There is a bit of a rebellious streak in Palatine, a northwestern residential suburb of Chicago. In 2008, in response to a county tax hike which lifted Palatine’s sales tax to nine percent, residents began talk of secession from Cook County. The following year voters overwhelmingly passed an advisory referendum to state a desire to secede.
The increase was eventually rolled back, but sales tax has again become a hot-button issue as county officials are looking to implementing a one percent increase.
Peter Mathew, a gas station owner in Cook County, detailed his plan to protest. “If I want to buy a TV or something big, I’ll go to the next county,” he told the Chicago Tribune this summer. “It’s a five minute drive.”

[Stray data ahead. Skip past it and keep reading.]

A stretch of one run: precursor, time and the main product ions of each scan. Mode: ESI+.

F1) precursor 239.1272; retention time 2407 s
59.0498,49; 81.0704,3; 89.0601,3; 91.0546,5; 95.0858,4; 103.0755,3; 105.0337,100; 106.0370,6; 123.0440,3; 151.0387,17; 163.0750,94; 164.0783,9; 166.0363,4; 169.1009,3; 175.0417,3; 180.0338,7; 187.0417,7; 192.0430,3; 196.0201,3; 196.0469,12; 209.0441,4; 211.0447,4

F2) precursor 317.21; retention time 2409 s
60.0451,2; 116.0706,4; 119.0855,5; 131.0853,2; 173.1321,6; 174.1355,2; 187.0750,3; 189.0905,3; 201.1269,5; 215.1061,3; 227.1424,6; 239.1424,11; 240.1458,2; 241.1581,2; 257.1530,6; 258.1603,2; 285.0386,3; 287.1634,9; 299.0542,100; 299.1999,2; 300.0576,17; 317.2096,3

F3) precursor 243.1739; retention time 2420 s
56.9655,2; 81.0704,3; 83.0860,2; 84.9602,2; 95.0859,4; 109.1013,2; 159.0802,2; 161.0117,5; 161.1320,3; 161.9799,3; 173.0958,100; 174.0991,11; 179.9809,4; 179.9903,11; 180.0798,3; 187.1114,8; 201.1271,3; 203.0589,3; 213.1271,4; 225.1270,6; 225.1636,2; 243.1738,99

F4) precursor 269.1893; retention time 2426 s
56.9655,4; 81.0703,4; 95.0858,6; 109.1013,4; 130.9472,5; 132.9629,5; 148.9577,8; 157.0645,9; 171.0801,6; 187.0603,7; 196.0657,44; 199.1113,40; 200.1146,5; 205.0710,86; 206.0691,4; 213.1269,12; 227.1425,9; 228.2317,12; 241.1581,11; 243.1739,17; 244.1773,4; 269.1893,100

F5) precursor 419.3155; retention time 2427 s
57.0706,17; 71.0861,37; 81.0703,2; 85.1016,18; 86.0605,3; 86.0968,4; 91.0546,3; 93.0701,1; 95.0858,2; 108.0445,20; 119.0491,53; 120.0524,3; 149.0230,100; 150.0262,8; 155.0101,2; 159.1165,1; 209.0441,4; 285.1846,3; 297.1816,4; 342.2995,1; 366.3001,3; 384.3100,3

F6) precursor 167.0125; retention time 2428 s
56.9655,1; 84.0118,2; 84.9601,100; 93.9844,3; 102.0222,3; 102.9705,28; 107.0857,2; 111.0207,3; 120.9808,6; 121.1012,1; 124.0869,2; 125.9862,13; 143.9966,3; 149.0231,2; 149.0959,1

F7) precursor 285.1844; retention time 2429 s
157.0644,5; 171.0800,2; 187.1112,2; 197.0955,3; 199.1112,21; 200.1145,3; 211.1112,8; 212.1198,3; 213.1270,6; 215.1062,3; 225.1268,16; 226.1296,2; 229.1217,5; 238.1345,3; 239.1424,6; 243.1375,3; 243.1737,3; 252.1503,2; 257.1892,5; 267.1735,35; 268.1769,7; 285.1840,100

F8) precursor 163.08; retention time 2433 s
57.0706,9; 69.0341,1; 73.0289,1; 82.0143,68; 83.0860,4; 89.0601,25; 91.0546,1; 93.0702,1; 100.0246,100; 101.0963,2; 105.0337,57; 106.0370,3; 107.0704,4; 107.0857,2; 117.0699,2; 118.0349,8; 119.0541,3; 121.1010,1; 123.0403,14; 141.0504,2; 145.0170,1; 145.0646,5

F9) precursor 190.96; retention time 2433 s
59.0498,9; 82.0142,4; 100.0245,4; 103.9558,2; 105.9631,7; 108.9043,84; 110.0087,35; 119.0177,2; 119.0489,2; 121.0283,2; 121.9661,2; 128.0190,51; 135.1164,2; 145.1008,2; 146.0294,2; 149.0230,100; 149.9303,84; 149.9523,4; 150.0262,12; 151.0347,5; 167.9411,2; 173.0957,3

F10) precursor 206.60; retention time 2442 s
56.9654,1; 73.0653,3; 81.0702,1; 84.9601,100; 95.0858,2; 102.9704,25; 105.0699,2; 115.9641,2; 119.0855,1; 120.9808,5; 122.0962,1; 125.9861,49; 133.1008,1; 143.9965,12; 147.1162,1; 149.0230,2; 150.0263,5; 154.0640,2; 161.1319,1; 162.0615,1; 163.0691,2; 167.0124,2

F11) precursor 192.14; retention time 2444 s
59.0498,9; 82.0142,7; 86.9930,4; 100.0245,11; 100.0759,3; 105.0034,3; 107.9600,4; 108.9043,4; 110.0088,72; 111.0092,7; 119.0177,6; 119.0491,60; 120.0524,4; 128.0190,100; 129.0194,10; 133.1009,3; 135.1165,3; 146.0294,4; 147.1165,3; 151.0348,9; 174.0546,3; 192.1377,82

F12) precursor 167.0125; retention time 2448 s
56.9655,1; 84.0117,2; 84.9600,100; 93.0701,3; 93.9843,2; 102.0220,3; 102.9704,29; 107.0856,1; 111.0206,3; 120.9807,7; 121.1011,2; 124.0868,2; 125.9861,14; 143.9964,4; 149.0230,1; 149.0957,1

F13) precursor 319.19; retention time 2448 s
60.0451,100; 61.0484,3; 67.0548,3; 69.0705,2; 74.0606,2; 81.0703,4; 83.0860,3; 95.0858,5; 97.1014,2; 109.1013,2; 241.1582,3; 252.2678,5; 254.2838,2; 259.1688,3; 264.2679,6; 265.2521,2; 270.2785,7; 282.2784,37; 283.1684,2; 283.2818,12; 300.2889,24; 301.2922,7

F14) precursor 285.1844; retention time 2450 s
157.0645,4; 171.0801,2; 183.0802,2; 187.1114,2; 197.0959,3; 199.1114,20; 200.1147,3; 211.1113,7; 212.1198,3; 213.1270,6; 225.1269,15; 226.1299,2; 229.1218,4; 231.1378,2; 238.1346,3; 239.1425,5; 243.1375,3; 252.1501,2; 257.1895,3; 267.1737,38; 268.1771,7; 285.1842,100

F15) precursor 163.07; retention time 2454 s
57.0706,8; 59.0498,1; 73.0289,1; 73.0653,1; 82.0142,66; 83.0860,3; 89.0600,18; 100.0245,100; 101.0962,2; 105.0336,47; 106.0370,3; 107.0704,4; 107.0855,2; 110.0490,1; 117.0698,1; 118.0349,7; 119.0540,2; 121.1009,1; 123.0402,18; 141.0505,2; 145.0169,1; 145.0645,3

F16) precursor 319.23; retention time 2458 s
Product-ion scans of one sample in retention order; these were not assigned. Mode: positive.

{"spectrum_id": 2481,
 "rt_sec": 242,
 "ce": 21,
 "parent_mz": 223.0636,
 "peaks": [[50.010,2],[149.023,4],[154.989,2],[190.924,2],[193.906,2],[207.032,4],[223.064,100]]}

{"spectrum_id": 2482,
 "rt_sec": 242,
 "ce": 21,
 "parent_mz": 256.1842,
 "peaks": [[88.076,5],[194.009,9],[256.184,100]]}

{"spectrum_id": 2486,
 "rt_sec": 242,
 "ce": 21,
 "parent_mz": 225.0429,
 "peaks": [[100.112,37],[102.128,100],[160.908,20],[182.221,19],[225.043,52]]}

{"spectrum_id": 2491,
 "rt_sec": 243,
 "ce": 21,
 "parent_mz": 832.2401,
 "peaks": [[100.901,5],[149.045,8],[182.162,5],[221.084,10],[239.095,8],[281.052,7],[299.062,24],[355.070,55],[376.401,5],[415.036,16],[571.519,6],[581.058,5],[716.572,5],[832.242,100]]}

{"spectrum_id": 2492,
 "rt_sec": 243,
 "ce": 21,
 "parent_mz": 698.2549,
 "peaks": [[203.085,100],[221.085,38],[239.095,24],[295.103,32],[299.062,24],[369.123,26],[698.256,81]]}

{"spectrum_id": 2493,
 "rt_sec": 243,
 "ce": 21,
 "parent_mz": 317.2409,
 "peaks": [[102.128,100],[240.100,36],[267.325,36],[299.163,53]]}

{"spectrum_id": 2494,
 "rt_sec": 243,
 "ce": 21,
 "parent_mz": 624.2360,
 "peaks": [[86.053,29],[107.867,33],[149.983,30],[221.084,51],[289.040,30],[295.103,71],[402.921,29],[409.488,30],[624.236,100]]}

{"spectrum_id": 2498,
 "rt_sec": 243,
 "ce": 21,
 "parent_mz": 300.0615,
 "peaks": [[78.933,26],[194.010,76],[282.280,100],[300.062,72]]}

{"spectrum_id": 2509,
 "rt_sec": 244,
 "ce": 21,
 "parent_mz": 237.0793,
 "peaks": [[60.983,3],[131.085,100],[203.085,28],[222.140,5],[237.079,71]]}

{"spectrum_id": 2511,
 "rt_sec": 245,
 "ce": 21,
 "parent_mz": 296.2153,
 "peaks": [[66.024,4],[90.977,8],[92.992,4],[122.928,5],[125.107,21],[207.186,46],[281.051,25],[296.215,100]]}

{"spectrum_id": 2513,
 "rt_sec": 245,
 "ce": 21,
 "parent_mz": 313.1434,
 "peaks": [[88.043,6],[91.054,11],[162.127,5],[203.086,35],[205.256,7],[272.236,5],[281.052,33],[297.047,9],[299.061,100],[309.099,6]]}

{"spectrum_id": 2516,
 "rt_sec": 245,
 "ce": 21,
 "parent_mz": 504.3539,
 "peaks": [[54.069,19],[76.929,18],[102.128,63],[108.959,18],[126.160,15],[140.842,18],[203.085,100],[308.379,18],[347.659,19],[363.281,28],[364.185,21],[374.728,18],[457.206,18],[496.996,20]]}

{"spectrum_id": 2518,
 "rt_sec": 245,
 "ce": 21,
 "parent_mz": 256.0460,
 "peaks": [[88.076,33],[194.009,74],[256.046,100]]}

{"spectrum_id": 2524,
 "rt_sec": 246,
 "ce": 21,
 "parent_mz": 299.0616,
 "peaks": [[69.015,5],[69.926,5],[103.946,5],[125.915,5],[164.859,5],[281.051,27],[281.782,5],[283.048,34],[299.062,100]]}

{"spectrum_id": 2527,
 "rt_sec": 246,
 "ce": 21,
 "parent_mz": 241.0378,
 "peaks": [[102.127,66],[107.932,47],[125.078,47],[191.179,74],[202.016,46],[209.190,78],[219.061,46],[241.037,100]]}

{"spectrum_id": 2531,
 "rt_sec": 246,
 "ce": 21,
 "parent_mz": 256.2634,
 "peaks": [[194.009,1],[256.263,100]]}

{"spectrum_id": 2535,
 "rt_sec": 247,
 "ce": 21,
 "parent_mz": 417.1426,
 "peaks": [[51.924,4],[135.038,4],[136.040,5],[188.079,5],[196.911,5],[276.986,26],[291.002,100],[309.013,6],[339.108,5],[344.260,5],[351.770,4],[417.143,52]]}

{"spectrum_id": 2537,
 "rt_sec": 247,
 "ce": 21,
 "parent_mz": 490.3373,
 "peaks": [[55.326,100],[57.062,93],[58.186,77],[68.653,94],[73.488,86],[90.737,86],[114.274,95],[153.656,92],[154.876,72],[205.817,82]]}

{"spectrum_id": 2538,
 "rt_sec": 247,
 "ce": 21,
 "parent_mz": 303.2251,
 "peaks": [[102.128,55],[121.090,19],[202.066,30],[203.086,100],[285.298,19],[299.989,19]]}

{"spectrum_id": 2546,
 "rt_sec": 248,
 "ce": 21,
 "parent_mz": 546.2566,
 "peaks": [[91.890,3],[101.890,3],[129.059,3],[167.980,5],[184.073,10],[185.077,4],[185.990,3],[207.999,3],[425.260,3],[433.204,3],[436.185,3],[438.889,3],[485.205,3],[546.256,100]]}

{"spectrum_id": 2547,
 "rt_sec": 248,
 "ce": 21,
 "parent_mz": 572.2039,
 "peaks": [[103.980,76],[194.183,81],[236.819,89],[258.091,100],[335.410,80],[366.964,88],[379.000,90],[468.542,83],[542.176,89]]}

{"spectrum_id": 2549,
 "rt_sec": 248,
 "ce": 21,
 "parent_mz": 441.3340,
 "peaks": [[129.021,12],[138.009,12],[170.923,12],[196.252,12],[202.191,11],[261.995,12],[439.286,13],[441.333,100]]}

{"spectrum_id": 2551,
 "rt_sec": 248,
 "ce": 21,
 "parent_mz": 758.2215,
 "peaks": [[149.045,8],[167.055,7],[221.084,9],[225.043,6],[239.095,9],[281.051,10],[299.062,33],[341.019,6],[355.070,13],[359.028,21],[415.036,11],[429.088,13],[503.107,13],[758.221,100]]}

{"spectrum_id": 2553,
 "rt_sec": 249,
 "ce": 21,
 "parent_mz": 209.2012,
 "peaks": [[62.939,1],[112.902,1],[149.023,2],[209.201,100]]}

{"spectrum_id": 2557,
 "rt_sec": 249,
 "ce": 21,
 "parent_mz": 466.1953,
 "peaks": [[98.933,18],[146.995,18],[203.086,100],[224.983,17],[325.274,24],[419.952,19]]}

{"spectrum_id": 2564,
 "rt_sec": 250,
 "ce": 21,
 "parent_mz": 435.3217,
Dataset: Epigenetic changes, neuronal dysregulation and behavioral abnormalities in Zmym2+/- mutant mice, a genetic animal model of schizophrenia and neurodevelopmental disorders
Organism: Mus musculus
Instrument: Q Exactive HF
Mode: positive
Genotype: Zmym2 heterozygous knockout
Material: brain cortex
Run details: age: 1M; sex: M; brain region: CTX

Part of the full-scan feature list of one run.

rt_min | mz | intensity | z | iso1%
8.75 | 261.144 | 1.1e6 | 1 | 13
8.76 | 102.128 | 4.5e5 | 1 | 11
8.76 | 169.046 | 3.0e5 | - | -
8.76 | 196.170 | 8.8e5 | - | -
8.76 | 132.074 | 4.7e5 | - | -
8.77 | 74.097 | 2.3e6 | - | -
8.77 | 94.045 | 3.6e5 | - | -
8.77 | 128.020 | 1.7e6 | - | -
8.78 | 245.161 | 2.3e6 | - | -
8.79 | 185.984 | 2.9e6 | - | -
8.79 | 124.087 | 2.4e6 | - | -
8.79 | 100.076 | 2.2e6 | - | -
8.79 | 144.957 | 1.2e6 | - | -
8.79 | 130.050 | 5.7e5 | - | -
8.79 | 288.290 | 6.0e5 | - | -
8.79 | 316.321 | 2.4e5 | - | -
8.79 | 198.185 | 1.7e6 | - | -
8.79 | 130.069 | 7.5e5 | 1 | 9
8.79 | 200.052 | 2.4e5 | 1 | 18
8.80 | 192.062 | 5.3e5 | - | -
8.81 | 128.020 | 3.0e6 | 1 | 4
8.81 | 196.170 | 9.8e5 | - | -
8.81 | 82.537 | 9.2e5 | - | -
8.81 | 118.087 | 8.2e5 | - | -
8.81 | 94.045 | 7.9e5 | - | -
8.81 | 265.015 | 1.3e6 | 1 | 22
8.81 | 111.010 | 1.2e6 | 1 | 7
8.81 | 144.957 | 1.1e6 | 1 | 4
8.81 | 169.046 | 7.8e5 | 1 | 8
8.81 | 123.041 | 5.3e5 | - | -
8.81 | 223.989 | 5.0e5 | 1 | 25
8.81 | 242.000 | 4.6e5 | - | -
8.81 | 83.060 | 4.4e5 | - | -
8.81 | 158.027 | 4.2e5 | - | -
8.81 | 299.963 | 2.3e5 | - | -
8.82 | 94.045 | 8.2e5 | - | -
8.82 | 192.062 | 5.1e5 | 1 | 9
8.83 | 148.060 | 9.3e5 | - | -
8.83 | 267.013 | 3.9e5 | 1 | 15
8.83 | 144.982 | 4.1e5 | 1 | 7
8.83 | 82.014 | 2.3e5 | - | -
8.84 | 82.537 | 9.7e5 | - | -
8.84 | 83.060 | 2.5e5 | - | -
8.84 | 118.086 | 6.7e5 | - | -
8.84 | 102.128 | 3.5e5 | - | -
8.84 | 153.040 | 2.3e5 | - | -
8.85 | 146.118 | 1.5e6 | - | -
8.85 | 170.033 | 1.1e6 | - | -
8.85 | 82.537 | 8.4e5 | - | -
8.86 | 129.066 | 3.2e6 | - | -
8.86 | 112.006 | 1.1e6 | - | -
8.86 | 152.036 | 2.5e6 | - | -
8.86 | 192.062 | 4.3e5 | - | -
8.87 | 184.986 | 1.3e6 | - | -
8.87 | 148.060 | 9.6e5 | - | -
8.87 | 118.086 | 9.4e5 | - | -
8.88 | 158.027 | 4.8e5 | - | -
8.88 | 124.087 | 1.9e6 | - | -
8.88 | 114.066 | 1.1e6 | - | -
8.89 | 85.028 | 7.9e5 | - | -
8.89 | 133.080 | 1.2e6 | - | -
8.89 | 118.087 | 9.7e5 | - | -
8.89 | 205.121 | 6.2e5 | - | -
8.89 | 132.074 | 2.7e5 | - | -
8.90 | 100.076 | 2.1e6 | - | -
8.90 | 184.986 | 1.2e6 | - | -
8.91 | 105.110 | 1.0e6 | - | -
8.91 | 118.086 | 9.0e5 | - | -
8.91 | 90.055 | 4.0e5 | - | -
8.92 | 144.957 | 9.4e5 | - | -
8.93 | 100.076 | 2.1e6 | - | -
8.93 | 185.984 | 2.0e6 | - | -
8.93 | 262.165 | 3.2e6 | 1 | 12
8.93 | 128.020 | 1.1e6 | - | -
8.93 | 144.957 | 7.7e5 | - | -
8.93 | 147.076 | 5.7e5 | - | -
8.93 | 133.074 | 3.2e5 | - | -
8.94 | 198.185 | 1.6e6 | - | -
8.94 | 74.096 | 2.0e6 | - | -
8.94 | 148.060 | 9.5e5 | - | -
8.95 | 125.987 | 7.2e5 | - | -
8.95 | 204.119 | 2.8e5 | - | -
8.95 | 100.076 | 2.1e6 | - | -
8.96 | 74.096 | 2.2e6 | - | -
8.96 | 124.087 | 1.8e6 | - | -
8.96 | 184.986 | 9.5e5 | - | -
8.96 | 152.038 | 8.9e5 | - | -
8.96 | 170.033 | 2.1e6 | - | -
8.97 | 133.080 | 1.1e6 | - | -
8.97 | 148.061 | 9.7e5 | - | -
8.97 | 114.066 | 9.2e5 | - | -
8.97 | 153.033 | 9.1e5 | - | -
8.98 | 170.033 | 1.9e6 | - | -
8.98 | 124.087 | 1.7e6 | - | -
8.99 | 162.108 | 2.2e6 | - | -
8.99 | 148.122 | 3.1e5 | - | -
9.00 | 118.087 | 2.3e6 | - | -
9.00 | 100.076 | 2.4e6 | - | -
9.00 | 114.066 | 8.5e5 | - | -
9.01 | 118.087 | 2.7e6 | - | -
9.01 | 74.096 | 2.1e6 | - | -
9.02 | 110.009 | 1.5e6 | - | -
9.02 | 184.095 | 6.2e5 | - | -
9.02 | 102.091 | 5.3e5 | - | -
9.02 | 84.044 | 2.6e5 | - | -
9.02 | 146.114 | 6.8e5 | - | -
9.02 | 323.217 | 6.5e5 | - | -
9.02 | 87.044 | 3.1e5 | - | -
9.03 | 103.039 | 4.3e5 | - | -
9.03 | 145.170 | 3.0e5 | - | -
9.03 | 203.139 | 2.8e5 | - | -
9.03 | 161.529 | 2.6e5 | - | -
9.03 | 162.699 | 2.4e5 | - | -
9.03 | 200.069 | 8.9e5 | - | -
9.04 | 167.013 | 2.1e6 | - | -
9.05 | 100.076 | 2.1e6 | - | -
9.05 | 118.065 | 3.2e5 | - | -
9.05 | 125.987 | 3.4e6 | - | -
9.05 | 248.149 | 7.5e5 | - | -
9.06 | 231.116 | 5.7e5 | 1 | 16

It’s enough to make the Motor City Madman mad. But it needs to be pointed out that the Motor City Madman himself — controversial rocker Ted Nugent — launched his career as a high schooler not in Detroit, but in Palatine.
Nugent — who graduated from St. Viator High — was profiled years ago and his father blended in with Palatine well. His conservatism kept him from attending one of Ted’s Chicago concerts after his act had become national. Instead his dad, Warren, stayed home to watch Lawrence Welk.
“I admire the boy for his success and I’m 100 percent supportive of him but as far as his high decibility, I have a problem. I have nothing but the greatest admiration for the boy but my personal exposure at a concert of that type goes against my Grain. I’m old fashioned. Ted understands my feelings and we respect each other.”
He also asked Ted to cut his hair and wear a wig, but his son told him that that wasn’t part of his game.